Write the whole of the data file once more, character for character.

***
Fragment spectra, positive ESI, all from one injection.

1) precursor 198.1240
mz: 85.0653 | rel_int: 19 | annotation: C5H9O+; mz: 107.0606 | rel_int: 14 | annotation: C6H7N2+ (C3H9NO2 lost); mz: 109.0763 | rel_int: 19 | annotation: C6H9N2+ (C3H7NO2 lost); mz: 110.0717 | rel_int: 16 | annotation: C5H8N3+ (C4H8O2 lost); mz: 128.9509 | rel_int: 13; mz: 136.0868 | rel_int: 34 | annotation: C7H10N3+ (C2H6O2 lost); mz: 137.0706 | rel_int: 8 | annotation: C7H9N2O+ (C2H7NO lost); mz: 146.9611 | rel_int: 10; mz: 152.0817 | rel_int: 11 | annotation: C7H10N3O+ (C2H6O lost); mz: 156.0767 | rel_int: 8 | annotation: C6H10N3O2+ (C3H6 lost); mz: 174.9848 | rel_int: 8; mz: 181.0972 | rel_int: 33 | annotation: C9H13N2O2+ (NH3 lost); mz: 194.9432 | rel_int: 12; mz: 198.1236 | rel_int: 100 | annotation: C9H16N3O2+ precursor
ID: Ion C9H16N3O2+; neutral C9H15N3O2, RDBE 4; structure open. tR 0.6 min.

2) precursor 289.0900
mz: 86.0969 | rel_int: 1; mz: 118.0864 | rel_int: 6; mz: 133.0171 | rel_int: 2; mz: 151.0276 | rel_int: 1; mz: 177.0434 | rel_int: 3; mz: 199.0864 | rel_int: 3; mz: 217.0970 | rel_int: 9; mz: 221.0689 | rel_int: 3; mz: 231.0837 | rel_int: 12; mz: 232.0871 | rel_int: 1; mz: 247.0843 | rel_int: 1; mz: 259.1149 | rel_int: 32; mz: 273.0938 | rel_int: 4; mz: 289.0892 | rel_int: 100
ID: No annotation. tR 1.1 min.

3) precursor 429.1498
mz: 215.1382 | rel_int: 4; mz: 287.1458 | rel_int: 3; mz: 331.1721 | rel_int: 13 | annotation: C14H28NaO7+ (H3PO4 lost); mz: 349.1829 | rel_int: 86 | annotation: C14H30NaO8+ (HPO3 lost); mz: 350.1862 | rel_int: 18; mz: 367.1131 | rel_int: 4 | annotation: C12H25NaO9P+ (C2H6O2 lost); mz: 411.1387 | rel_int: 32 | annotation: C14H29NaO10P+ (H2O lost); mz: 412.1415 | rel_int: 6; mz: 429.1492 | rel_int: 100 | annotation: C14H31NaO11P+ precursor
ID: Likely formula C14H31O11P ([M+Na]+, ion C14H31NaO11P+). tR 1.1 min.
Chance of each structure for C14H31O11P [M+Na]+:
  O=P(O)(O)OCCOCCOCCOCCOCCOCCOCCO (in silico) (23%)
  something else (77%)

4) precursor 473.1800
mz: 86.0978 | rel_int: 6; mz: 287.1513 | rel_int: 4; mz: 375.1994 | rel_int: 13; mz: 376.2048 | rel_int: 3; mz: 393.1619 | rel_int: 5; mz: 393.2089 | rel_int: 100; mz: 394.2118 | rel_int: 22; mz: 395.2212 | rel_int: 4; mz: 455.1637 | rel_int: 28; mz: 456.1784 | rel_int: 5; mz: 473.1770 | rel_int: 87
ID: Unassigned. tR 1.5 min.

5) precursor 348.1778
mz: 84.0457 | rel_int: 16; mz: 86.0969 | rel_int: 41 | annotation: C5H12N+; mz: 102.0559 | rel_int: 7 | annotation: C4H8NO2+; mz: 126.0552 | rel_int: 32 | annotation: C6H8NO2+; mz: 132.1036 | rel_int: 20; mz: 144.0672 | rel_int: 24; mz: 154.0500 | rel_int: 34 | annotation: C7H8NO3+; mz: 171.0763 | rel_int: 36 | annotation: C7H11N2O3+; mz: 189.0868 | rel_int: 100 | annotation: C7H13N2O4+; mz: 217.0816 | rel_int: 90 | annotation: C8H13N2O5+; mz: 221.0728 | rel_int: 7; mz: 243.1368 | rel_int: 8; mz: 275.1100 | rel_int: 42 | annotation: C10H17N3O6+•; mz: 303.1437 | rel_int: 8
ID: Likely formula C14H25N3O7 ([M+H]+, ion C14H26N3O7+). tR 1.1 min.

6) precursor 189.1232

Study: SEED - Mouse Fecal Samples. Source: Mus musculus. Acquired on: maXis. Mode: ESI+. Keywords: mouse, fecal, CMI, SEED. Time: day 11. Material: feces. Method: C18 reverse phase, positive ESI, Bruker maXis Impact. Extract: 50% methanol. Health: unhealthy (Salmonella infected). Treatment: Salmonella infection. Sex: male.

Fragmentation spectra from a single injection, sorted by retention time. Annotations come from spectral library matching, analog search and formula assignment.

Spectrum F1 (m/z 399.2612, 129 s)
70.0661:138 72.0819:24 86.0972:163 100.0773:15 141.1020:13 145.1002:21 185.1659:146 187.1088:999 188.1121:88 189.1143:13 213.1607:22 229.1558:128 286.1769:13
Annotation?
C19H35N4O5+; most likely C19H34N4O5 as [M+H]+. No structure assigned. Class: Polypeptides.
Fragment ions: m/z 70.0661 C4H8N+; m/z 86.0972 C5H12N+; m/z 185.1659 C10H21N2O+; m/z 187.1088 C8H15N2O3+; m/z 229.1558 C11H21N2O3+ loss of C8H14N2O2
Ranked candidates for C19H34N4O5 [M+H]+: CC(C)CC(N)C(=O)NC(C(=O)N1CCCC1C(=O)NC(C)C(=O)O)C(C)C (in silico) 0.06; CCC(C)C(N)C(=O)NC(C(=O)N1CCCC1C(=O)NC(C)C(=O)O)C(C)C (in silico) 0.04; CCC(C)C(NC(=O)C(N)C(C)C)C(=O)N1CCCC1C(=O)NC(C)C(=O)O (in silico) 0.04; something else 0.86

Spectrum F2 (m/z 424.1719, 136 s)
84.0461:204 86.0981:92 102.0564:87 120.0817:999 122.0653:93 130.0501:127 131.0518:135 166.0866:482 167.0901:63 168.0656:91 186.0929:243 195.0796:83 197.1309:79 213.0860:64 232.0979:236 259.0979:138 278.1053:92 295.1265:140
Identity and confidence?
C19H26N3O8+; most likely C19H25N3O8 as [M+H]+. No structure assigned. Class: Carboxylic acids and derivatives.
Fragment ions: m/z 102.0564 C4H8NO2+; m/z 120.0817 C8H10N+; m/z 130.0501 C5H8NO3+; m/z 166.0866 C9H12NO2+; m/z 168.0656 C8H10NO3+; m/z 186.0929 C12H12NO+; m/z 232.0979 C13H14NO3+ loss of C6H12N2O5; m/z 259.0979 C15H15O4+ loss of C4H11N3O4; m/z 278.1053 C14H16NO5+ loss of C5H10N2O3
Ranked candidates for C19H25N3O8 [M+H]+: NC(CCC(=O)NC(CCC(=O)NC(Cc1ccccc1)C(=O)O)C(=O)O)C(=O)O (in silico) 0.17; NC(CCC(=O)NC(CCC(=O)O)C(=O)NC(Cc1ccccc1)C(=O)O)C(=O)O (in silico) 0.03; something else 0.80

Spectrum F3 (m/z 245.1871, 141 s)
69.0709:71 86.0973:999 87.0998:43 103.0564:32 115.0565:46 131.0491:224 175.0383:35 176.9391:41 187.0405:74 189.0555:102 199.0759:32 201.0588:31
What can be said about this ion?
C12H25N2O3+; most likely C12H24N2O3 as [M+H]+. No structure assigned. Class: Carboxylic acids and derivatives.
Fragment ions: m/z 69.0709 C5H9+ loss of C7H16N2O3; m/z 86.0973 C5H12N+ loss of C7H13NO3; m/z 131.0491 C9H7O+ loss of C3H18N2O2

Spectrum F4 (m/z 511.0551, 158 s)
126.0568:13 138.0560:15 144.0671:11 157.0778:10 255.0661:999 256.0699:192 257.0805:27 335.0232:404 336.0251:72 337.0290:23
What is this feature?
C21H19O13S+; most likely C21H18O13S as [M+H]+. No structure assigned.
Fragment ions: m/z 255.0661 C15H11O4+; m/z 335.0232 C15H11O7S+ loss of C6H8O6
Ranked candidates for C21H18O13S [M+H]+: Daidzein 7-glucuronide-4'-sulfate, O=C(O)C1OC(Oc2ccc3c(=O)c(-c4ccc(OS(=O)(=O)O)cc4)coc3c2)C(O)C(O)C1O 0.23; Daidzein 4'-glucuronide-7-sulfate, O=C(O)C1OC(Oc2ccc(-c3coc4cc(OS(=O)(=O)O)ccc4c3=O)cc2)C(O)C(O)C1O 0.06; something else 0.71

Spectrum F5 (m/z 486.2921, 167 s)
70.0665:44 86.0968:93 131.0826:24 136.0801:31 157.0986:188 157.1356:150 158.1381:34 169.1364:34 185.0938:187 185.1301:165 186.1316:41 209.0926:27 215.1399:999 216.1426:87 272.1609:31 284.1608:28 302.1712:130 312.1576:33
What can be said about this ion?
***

Fragment spectra, positive ESI, all from one injection.

1) precursor 198.1240
mz: 85.0653 | rel_int: 19 | annotation: C5H9O+; mz: 107.0606 | rel_int: 14 | annotation: C6H7N2+ (C3H9NO2 lost); mz: 109.0763 | rel_int: 19 | annotation: C6H9N2+ (C3H7NO2 lost); mz: 110.0717 | rel_int: 16 | annotation: C5H8N3+ (C4H8O2 lost); mz: 128.9509 | rel_int: 13; mz: 136.0868 | rel_int: 34 | annotation: C7H10N3+ (C2H6O2 lost); mz: 137.0706 | rel_int: 8 | annotation: C7H9N2O+ (C2H7NO lost); mz: 146.9611 | rel_int: 10; mz: 152.0817 | rel_int: 11 | annotation: C7H10N3O+ (C2H6O lost); mz: 156.0767 | rel_int: 8 | annotation: C6H10N3O2+ (C3H6 lost); mz: 174.9848 | rel_int: 8; mz: 181.0972 | rel_int: 33 | annotation: C9H13N2O2+ (NH3 lost); mz: 194.9432 | rel_int: 12; mz: 198.1236 | rel_int: 100 | annotation: C9H16N3O2+ precursor
ID: Ion C9H16N3O2+; neutral C9H15N3O2, RDBE 4; structure open. tR 0.6 min.

2) precursor 289.0900
mz: 86.0969 | rel_int: 1; mz: 118.0864 | rel_int: 6; mz: 133.0171 | rel_int: 2; mz: 151.0276 | rel_int: 1; mz: 177.0434 | rel_int: 3; mz: 199.0864 | rel_int: 3; mz: 217.0970 | rel_int: 9; mz: 221.0689 | rel_int: 3; mz: 231.0837 | rel_int: 12; mz: 232.0871 | rel_int: 1; mz: 247.0843 | rel_int: 1; mz: 259.1149 | rel_int: 32; mz: 273.0938 | rel_int: 4; mz: 289.0892 | rel_int: 100
ID: No annotation. tR 1.1 min.

3) precursor 429.1498
mz: 215.1382 | rel_int: 4; mz: 287.1458 | rel_int: 3; mz: 331.1721 | rel_int: 13 | annotation: C14H28NaO7+ (H3PO4 lost); mz: 349.1829 | rel_int: 86 | annotation: C14H30NaO8+ (HPO3 lost); mz: 350.1862 | rel_int: 18; mz: 367.1131 | rel_int: 4 | annotation: C12H25NaO9P+ (C2H6O2 lost); mz: 411.1387 | rel_int: 32 | annotation: C14H29NaO10P+ (H2O lost); mz: 412.1415 | rel_int: 6; mz: 429.1492 | rel_int: 100 | annotation: C14H31NaO11P+ precursor
ID: Likely formula C14H31O11P ([M+Na]+, ion C14H31NaO11P+). tR 1.1 min.
Chance of each structure for C14H31O11P [M+Na]+:
  O=P(O)(O)OCCOCCOCCOCCOCCOCCOCCO (in silico) (23%)
  something else (77%)

4) precursor 473.1800
mz: 86.0978 | rel_int: 6; mz: 287.1513 | rel_int: 4; mz: 375.1994 | rel_int: 13; mz: 376.2048 | rel_int: 3; mz: 393.1619 | rel_int: 5; mz: 393.2089 | rel_int: 100; mz: 394.2118 | rel_int: 22; mz: 395.2212 | rel_int: 4; mz: 455.1637 | rel_int: 28; mz: 456.1784 | rel_int: 5; mz: 473.1770 | rel_int: 87
ID: Unassigned. tR 1.5 min.

5) precursor 348.1778
mz: 84.0457 | rel_int: 16; mz: 86.0969 | rel_int: 41 | annotation: C5H12N+; mz: 102.0559 | rel_int: 7 | annotation: C4H8NO2+; mz: 126.0552 | rel_int: 32 | annotation: C6H8NO2+; mz: 132.1036 | rel_int: 20; mz: 144.0672 | rel_int: 24; mz: 154.0500 | rel_int: 34 | annotation: C7H8NO3+; mz: 171.0763 | rel_int: 36 | annotation: C7H11N2O3+; mz: 189.0868 | rel_int: 100 | annotation: C7H13N2O4+; mz: 217.0816 | rel_int: 90 | annotation: C8H13N2O5+; mz: 221.0728 | rel_int: 7; mz: 243.1368 | rel_int: 8; mz: 275.1100 | rel_int: 42 | annotation: C10H17N3O6+•; mz: 303.1437 | rel_int: 8
ID: Likely formula C14H25N3O7 ([M+H]+, ion C14H26N3O7+). tR 1.1 min.

6) precursor 189.1232

Study: SEED - Mouse Fecal Samples. Source: Mus musculus. Acquired on: maXis. Mode: ESI+. Keywords: mouse, fecal, CMI, SEED. Time: day 11. Material: feces. Method: C18 reverse phase, positive ESI, Bruker maXis Impact. Extract: 50% methanol. Health: unhealthy (Salmonella infected). Treatment: Salmonella infection. Sex: male.

Fragmentation spectra from a single injection, sorted by retention time. Annotations come from spectral library matching, analog search and formula assignment.

Spectrum F1 (m/z 399.2612, 129 s)
70.0661:138 72.0819:24 86.0972:163 100.0773:15 141.1020:13 145.1002:21 185.1659:146 187.1088:999 188.1121:88 189.1143:13 213.1607:22 229.1558:128 286.1769:13
Annotation?
C19H35N4O5+; most likely C19H34N4O5 as [M+H]+. No structure assigned. Class: Polypeptides.
Fragment ions: m/z 70.0661 C4H8N+; m/z 86.0972 C5H12N+; m/z 185.1659 C10H21N2O+; m/z 187.1088 C8H15N2O3+; m/z 229.1558 C11H21N2O3+ loss of C8H14N2O2
Ranked candidates for C19H34N4O5 [M+H]+: CC(C)CC(N)C(=O)NC(C(=O)N1CCCC1C(=O)NC(C)C(=O)O)C(C)C (in silico) 0.06; CCC(C)C(N)C(=O)NC(C(=O)N1CCCC1C(=O)NC(C)C(=O)O)C(C)C (in silico) 0.04; CCC(C)C(NC(=O)C(N)C(C)C)C(=O)N1CCCC1C(=O)NC(C)C(=O)O (in silico) 0.04; something else 0.86

Spectrum F2 (m/z 424.1719, 136 s)
84.0461:204 86.0981:92 102.0564:87 120.0817:999 122.0653:93 130.0501:127 131.0518:135 166.0866:482 167.0901:63 168.0656:91 186.0929:243 195.0796:83 197.1309:79 213.0860:64 232.0979:236 259.0979:138 278.1053:92 295.1265:140
Identity and confidence?
C19H26N3O8+; most likely C19H25N3O8 as [M+H]+. No structure assigned. Class: Carboxylic acids and derivatives.
Fragment ions: m/z 102.0564 C4H8NO2+; m/z 120.0817 C8H10N+; m/z 130.0501 C5H8NO3+; m/z 166.0866 C9H12NO2+; m/z 168.0656 C8H10NO3+; m/z 186.0929 C12H12NO+; m/z 232.0979 C13H14NO3+ loss of C6H12N2O5; m/z 259.0979 C15H15O4+ loss of C4H11N3O4; m/z 278.1053 C14H16NO5+ loss of C5H10N2O3
Ranked candidates for C19H25N3O8 [M+H]+: NC(CCC(=O)NC(CCC(=O)NC(Cc1ccccc1)C(=O)O)C(=O)O)C(=O)O (in silico) 0.17; NC(CCC(=O)NC(CCC(=O)O)C(=O)NC(Cc1ccccc1)C(=O)O)C(=O)O (in silico) 0.03; something else 0.80

Spectrum F3 (m/z 245.1871, 141 s)
69.0709:71 86.0973:999 87.0998:43 103.0564:32 115.0565:46 131.0491:224 175.0383:35 176.9391:41 187.0405:74 189.0555:102 199.0759:32 201.0588:31
What can be said about this ion?
C12H25N2O3+; most likely C12H24N2O3 as [M+H]+. No structure assigned. Class: Carboxylic acids and derivatives.
Fragment ions: m/z 69.0709 C5H9+ loss of C7H16N2O3; m/z 86.0973 C5H12N+ loss of C7H13NO3; m/z 131.0491 C9H7O+ loss of C3H18N2O2

Spectrum F4 (m/z 511.0551, 158 s)
126.0568:13 138.0560:15 144.0671:11 157.0778:10 255.0661:999 256.0699:192 257.0805:27 335.0232:404 336.0251:72 337.0290:23
What is this feature?
C21H19O13S+; most likely C21H18O13S as [M+H]+. No structure assigned.
Fragment ions: m/z 255.0661 C15H11O4+; m/z 335.0232 C15H11O7S+ loss of C6H8O6
Ranked candidates for C21H18O13S [M+H]+: Daidzein 7-glucuronide-4'-sulfate, O=C(O)C1OC(Oc2ccc3c(=O)c(-c4ccc(OS(=O)(=O)O)cc4)coc3c2)C(O)C(O)C1O 0.23; Daidzein 4'-glucuronide-7-sulfate, O=C(O)C1OC(Oc2ccc(-c3coc4cc(OS(=O)(=O)O)ccc4c3=O)cc2)C(O)C(O)C1O 0.06; something else 0.71

Spectrum F5 (m/z 486.2921, 167 s)
70.0665:44 86.0968:93 131.0826:24 136.0801:31 157.0986:188 157.1356:150 158.1381:34 169.1364:34 185.0938:187 185.1301:165 186.1316:41 209.0926:27 215.1399:999 216.1426:87 272.1609:31 284.1608:28 302.1712:130 312.1576:33
What can be said about this ion?